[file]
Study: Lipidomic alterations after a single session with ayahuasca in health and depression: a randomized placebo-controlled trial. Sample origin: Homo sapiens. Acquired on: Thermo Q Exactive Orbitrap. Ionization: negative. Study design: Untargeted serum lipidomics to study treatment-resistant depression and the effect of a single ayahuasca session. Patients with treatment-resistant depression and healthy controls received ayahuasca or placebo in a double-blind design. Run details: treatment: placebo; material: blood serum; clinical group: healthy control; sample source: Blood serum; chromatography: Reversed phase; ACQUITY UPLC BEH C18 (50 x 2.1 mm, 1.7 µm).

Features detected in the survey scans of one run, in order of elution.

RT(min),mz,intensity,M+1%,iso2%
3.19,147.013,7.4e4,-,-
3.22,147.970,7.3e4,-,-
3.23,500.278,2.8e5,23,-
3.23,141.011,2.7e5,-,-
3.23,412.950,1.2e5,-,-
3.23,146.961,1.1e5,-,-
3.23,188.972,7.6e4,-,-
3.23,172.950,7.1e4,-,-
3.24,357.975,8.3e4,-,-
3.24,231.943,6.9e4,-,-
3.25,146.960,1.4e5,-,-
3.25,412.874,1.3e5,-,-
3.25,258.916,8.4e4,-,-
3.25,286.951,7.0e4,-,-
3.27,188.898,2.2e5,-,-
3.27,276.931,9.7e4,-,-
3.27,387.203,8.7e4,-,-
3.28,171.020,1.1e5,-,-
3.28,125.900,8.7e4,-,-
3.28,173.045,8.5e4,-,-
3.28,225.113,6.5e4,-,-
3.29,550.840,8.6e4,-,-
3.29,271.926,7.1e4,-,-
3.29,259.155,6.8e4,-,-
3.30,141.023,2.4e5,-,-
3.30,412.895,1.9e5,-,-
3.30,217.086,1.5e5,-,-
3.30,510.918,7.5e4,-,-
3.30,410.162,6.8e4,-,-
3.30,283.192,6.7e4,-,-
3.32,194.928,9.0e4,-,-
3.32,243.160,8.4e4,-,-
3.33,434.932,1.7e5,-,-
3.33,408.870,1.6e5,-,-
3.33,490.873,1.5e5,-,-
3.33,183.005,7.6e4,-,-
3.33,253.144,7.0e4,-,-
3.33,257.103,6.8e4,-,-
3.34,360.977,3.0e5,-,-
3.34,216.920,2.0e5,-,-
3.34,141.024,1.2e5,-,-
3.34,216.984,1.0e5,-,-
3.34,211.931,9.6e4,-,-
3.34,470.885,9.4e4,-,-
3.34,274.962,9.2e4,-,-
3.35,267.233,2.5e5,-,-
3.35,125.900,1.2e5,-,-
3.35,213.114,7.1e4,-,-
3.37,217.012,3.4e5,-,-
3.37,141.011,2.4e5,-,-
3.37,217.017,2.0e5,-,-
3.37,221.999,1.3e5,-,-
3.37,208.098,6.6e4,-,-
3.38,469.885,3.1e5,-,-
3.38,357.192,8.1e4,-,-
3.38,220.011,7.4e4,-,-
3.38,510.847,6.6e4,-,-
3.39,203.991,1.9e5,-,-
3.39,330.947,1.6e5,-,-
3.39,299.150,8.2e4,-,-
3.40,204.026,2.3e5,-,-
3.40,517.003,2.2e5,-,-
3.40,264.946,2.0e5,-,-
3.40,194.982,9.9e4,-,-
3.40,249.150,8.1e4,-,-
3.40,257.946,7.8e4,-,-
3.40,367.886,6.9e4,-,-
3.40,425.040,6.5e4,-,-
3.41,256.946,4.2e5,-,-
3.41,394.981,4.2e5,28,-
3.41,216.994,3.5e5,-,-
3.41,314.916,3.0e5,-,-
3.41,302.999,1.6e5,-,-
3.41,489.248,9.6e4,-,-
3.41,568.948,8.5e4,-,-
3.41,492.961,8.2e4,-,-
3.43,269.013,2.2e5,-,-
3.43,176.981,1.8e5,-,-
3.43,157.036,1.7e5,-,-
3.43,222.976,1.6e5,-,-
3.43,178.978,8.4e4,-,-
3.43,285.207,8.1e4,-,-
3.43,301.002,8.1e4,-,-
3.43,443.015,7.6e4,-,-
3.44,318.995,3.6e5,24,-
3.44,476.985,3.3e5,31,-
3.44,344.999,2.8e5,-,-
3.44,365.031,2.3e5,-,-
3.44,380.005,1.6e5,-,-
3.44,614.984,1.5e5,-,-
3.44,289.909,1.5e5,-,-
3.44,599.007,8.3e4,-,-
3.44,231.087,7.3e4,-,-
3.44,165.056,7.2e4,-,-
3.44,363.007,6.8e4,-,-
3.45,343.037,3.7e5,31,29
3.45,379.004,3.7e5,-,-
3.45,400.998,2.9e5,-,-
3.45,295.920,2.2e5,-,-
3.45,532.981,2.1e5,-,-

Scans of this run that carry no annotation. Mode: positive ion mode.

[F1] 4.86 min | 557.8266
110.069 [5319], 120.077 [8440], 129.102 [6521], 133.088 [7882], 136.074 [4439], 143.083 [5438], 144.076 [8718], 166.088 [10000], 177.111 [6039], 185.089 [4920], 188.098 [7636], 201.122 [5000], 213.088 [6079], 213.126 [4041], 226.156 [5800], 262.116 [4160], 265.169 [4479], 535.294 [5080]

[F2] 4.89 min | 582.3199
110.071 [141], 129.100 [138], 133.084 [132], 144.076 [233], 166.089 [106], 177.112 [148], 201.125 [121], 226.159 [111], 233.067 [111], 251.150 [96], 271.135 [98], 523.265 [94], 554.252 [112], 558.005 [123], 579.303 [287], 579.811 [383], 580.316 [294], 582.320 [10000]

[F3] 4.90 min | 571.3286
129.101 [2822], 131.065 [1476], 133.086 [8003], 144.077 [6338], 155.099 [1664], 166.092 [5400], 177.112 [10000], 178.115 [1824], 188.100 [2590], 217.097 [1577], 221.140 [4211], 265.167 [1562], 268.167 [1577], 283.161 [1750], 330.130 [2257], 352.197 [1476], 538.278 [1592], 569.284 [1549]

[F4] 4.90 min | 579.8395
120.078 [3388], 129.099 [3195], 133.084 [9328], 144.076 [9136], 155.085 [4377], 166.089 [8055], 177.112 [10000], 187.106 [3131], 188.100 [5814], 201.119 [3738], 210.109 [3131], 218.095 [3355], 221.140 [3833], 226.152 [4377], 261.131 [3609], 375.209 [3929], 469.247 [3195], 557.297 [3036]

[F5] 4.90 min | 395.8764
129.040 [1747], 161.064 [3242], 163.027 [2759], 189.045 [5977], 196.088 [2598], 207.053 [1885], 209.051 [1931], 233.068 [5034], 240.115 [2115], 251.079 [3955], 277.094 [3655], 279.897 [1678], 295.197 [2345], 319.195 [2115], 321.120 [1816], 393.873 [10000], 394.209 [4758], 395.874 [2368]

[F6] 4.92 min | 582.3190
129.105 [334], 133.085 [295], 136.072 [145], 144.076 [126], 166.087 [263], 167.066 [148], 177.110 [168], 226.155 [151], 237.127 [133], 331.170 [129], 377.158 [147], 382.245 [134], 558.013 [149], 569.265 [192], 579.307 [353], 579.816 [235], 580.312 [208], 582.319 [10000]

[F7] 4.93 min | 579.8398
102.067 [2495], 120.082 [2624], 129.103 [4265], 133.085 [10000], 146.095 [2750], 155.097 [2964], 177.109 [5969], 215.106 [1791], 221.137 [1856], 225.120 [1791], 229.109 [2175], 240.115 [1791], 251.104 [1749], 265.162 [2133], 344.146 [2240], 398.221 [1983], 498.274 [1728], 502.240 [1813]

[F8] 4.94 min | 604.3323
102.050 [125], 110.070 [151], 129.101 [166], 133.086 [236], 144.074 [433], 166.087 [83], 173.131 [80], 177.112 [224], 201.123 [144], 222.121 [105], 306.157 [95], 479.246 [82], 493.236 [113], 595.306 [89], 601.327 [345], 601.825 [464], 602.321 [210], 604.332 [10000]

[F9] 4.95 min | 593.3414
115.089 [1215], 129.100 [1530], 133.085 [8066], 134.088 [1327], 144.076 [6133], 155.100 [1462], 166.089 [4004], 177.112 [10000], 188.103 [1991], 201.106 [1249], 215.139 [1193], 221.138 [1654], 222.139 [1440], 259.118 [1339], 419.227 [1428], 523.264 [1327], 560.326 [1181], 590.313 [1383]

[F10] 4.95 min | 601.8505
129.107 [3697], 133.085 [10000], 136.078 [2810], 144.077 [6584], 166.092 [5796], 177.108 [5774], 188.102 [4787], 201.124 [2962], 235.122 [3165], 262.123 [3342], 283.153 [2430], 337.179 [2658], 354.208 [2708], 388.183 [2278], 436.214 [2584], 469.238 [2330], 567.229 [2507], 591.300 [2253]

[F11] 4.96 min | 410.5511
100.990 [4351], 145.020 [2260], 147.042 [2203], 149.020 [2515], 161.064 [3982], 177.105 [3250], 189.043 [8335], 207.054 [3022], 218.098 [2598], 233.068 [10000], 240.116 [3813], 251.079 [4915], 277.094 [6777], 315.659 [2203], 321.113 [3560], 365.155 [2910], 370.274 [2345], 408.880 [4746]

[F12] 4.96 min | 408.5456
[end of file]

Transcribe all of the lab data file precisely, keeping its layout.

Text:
Study: Lipidomic alterations after a single session with ayahuasca in health and depression: a randomized placebo-controlled trial. Sample origin: Homo sapiens. Acquired on: Thermo Q Exactive Orbitrap. Ionization: negative. Study design: Untargeted serum lipidomics to study treatment-resistant depression and the effect of a single ayahuasca session. Patients with treatment-resistant depression and healthy controls received ayahuasca or placebo in a double-blind design. Run details: treatment: placebo; material: blood serum; clinical group: healthy control; sample source: Blood serum; chromatography: Reversed phase; ACQUITY UPLC BEH C18 (50 x 2.1 mm, 1.7 µm).

Features detected in the survey scans of one run, in order of elution.

RT(min),mz,intensity,M+1%,iso2%
3.19,147.013,7.4e4,-,-
3.22,147.970,7.3e4,-,-
3.23,500.278,2.8e5,23,-
3.23,141.011,2.7e5,-,-
3.23,412.950,1.2e5,-,-
3.23,146.961,1.1e5,-,-
3.23,188.972,7.6e4,-,-
3.23,172.950,7.1e4,-,-
3.24,357.975,8.3e4,-,-
3.24,231.943,6.9e4,-,-
3.25,146.960,1.4e5,-,-
3.25,412.874,1.3e5,-,-
3.25,258.916,8.4e4,-,-
3.25,286.951,7.0e4,-,-
3.27,188.898,2.2e5,-,-
3.27,276.931,9.7e4,-,-
3.27,387.203,8.7e4,-,-
3.28,171.020,1.1e5,-,-
3.28,125.900,8.7e4,-,-
3.28,173.045,8.5e4,-,-
3.28,225.113,6.5e4,-,-
3.29,550.840,8.6e4,-,-
3.29,271.926,7.1e4,-,-
3.29,259.155,6.8e4,-,-
3.30,141.023,2.4e5,-,-
3.30,412.895,1.9e5,-,-
3.30,217.086,1.5e5,-,-
3.30,510.918,7.5e4,-,-
3.30,410.162,6.8e4,-,-
3.30,283.192,6.7e4,-,-
3.32,194.928,9.0e4,-,-
3.32,243.160,8.4e4,-,-
3.33,434.932,1.7e5,-,-
3.33,408.870,1.6e5,-,-
3.33,490.873,1.5e5,-,-
3.33,183.005,7.6e4,-,-
3.33,253.144,7.0e4,-,-
3.33,257.103,6.8e4,-,-
3.34,360.977,3.0e5,-,-
3.34,216.920,2.0e5,-,-
3.34,141.024,1.2e5,-,-
3.34,216.984,1.0e5,-,-
3.34,211.931,9.6e4,-,-
3.34,470.885,9.4e4,-,-
3.34,274.962,9.2e4,-,-
3.35,267.233,2.5e5,-,-
3.35,125.900,1.2e5,-,-
3.35,213.114,7.1e4,-,-
3.37,217.012,3.4e5,-,-
3.37,141.011,2.4e5,-,-
3.37,217.017,2.0e5,-,-
3.37,221.999,1.3e5,-,-
3.37,208.098,6.6e4,-,-
3.38,469.885,3.1e5,-,-
3.38,357.192,8.1e4,-,-
3.38,220.011,7.4e4,-,-
3.38,510.847,6.6e4,-,-
3.39,203.991,1.9e5,-,-
3.39,330.947,1.6e5,-,-
3.39,299.150,8.2e4,-,-
3.40,204.026,2.3e5,-,-
3.40,517.003,2.2e5,-,-
3.40,264.946,2.0e5,-,-
3.40,194.982,9.9e4,-,-
3.40,249.150,8.1e4,-,-
3.40,257.946,7.8e4,-,-
3.40,367.886,6.9e4,-,-
3.40,425.040,6.5e4,-,-
3.41,256.946,4.2e5,-,-
3.41,394.981,4.2e5,28,-
3.41,216.994,3.5e5,-,-
3.41,314.916,3.0e5,-,-
3.41,302.999,1.6e5,-,-
3.41,489.248,9.6e4,-,-
3.41,568.948,8.5e4,-,-
3.41,492.961,8.2e4,-,-
3.43,269.013,2.2e5,-,-
3.43,176.981,1.8e5,-,-
3.43,157.036,1.7e5,-,-
3.43,222.976,1.6e5,-,-
3.43,178.978,8.4e4,-,-
3.43,285.207,8.1e4,-,-
3.43,301.002,8.1e4,-,-
3.43,443.015,7.6e4,-,-
3.44,318.995,3.6e5,24,-
3.44,476.985,3.3e5,31,-
3.44,344.999,2.8e5,-,-
3.44,365.031,2.3e5,-,-
3.44,380.005,1.6e5,-,-
3.44,614.984,1.5e5,-,-
3.44,289.909,1.5e5,-,-
3.44,599.007,8.3e4,-,-
3.44,231.087,7.3e4,-,-
3.44,165.056,7.2e4,-,-
3.44,363.007,6.8e4,-,-
3.45,343.037,3.7e5,31,29
3.45,379.004,3.7e5,-,-
3.45,400.998,2.9e5,-,-
3.45,295.920,2.2e5,-,-
3.45,532.981,2.1e5,-,-

Scans of this run that carry no annotation. Mode: positive ion mode.

[F1] 4.86 min | 557.8266
110.069 [5319], 120.077 [8440], 129.102 [6521], 133.088 [7882], 136.074 [4439], 143.083 [5438], 144.076 [8718], 166.088 [10000], 177.111 [6039], 185.089 [4920], 188.098 [7636], 201.122 [5000], 213.088 [6079], 213.126 [4041], 226.156 [5800], 262.116 [4160], 265.169 [4479], 535.294 [5080]

[F2] 4.89 min | 582.3199
110.071 [141], 129.100 [138], 133.084 [132], 144.076 [233], 166.089 [106], 177.112 [148], 201.125 [121], 226.159 [111], 233.067 [111], 251.150 [96], 271.135 [98], 523.265 [94], 554.252 [112], 558.005 [123], 579.303 [287], 579.811 [383], 580.316 [294], 582.320 [10000]

[F3] 4.90 min | 571.3286
129.101 [2822], 131.065 [1476], 133.086 [8003], 144.077 [6338], 155.099 [1664], 166.092 [5400], 177.112 [10000], 178.115 [1824], 188.100 [2590], 217.097 [1577], 221.140 [4211], 265.167 [1562], 268.167 [1577], 283.161 [1750], 330.130 [2257], 352.197 [1476], 538.278 [1592], 569.284 [1549]

[F4] 4.90 min | 579.8395
120.078 [3388], 129.099 [3195], 133.084 [9328], 144.076 [9136], 155.085 [4377], 166.089 [8055], 177.112 [10000], 187.106 [3131], 188.100 [5814], 201.119 [3738], 210.109 [3131], 218.095 [3355], 221.140 [3833], 226.152 [4377], 261.131 [3609], 375.209 [3929], 469.247 [3195], 557.297 [3036]

[F5] 4.90 min | 395.8764
129.040 [1747], 161.064 [3242], 163.027 [2759], 189.045 [5977], 196.088 [2598], 207.053 [1885], 209.051 [1931], 233.068 [5034], 240.115 [2115], 251.079 [3955], 277.094 [3655], 279.897 [1678], 295.197 [2345], 319.195 [2115], 321.120 [1816], 393.873 [10000], 394.209 [4758], 395.874 [2368]

[F6] 4.92 min | 582.3190
129.105 [334], 133.085 [295], 136.072 [145], 144.076 [126], 166.087 [263], 167.066 [148], 177.110 [168], 226.155 [151], 237.127 [133], 331.170 [129], 377.158 [147], 382.245 [134], 558.013 [149], 569.265 [192], 579.307 [353], 579.816 [235], 580.312 [208], 582.319 [10000]

[F7] 4.93 min | 579.8398
102.067 [2495], 120.082 [2624], 129.103 [4265], 133.085 [10000], 146.095 [2750], 155.097 [2964], 177.109 [5969], 215.106 [1791], 221.137 [1856], 225.120 [1791], 229.109 [2175], 240.115 [1791], 251.104 [1749], 265.162 [2133], 344.146 [2240], 398.221 [1983], 498.274 [1728], 502.240 [1813]

[F8] 4.94 min | 604.3323
102.050 [125], 110.070 [151], 129.101 [166], 133.086 [236], 144.074 [433], 166.087 [83], 173.131 [80], 177.112 [224], 201.123 [144], 222.121 [105], 306.157 [95], 479.246 [82], 493.236 [113], 595.306 [89], 601.327 [345], 601.825 [464], 602.321 [210], 604.332 [10000]

[F9] 4.95 min | 593.3414
115.089 [1215], 129.100 [1530], 133.085 [8066], 134.088 [1327], 144.076 [6133], 155.100 [1462], 166.089 [4004], 177.112 [10000], 188.103 [1991], 201.106 [1249], 215.139 [1193], 221.138 [1654], 222.139 [1440], 259.118 [1339], 419.227 [1428], 523.264 [1327], 560.326 [1181], 590.313 [1383]

[F10] 4.95 min | 601.8505
129.107 [3697], 133.085 [10000], 136.078 [2810], 144.077 [6584], 166.092 [5796], 177.108 [5774], 188.102 [4787], 201.124 [2962], 235.122 [3165], 262.123 [3342], 283.153 [2430], 337.179 [2658], 354.208 [2708], 388.183 [2278], 436.214 [2584], 469.238 [2330], 567.229 [2507], 591.300 [2253]

[F11] 4.96 min | 410.5511
100.990 [4351], 145.020 [2260], 147.042 [2203], 149.020 [2515], 161.064 [3982], 177.105 [3250], 189.043 [8335], 207.054 [3022], 218.098 [2598], 233.068 [10000], 240.116 [3813], 251.079 [4915], 277.094 [6777], 315.659 [2203], 321.113 [3560], 365.155 [2910], 370.274 [2345], 408.880 [4746]

[F12] 4.96 min | 408.5456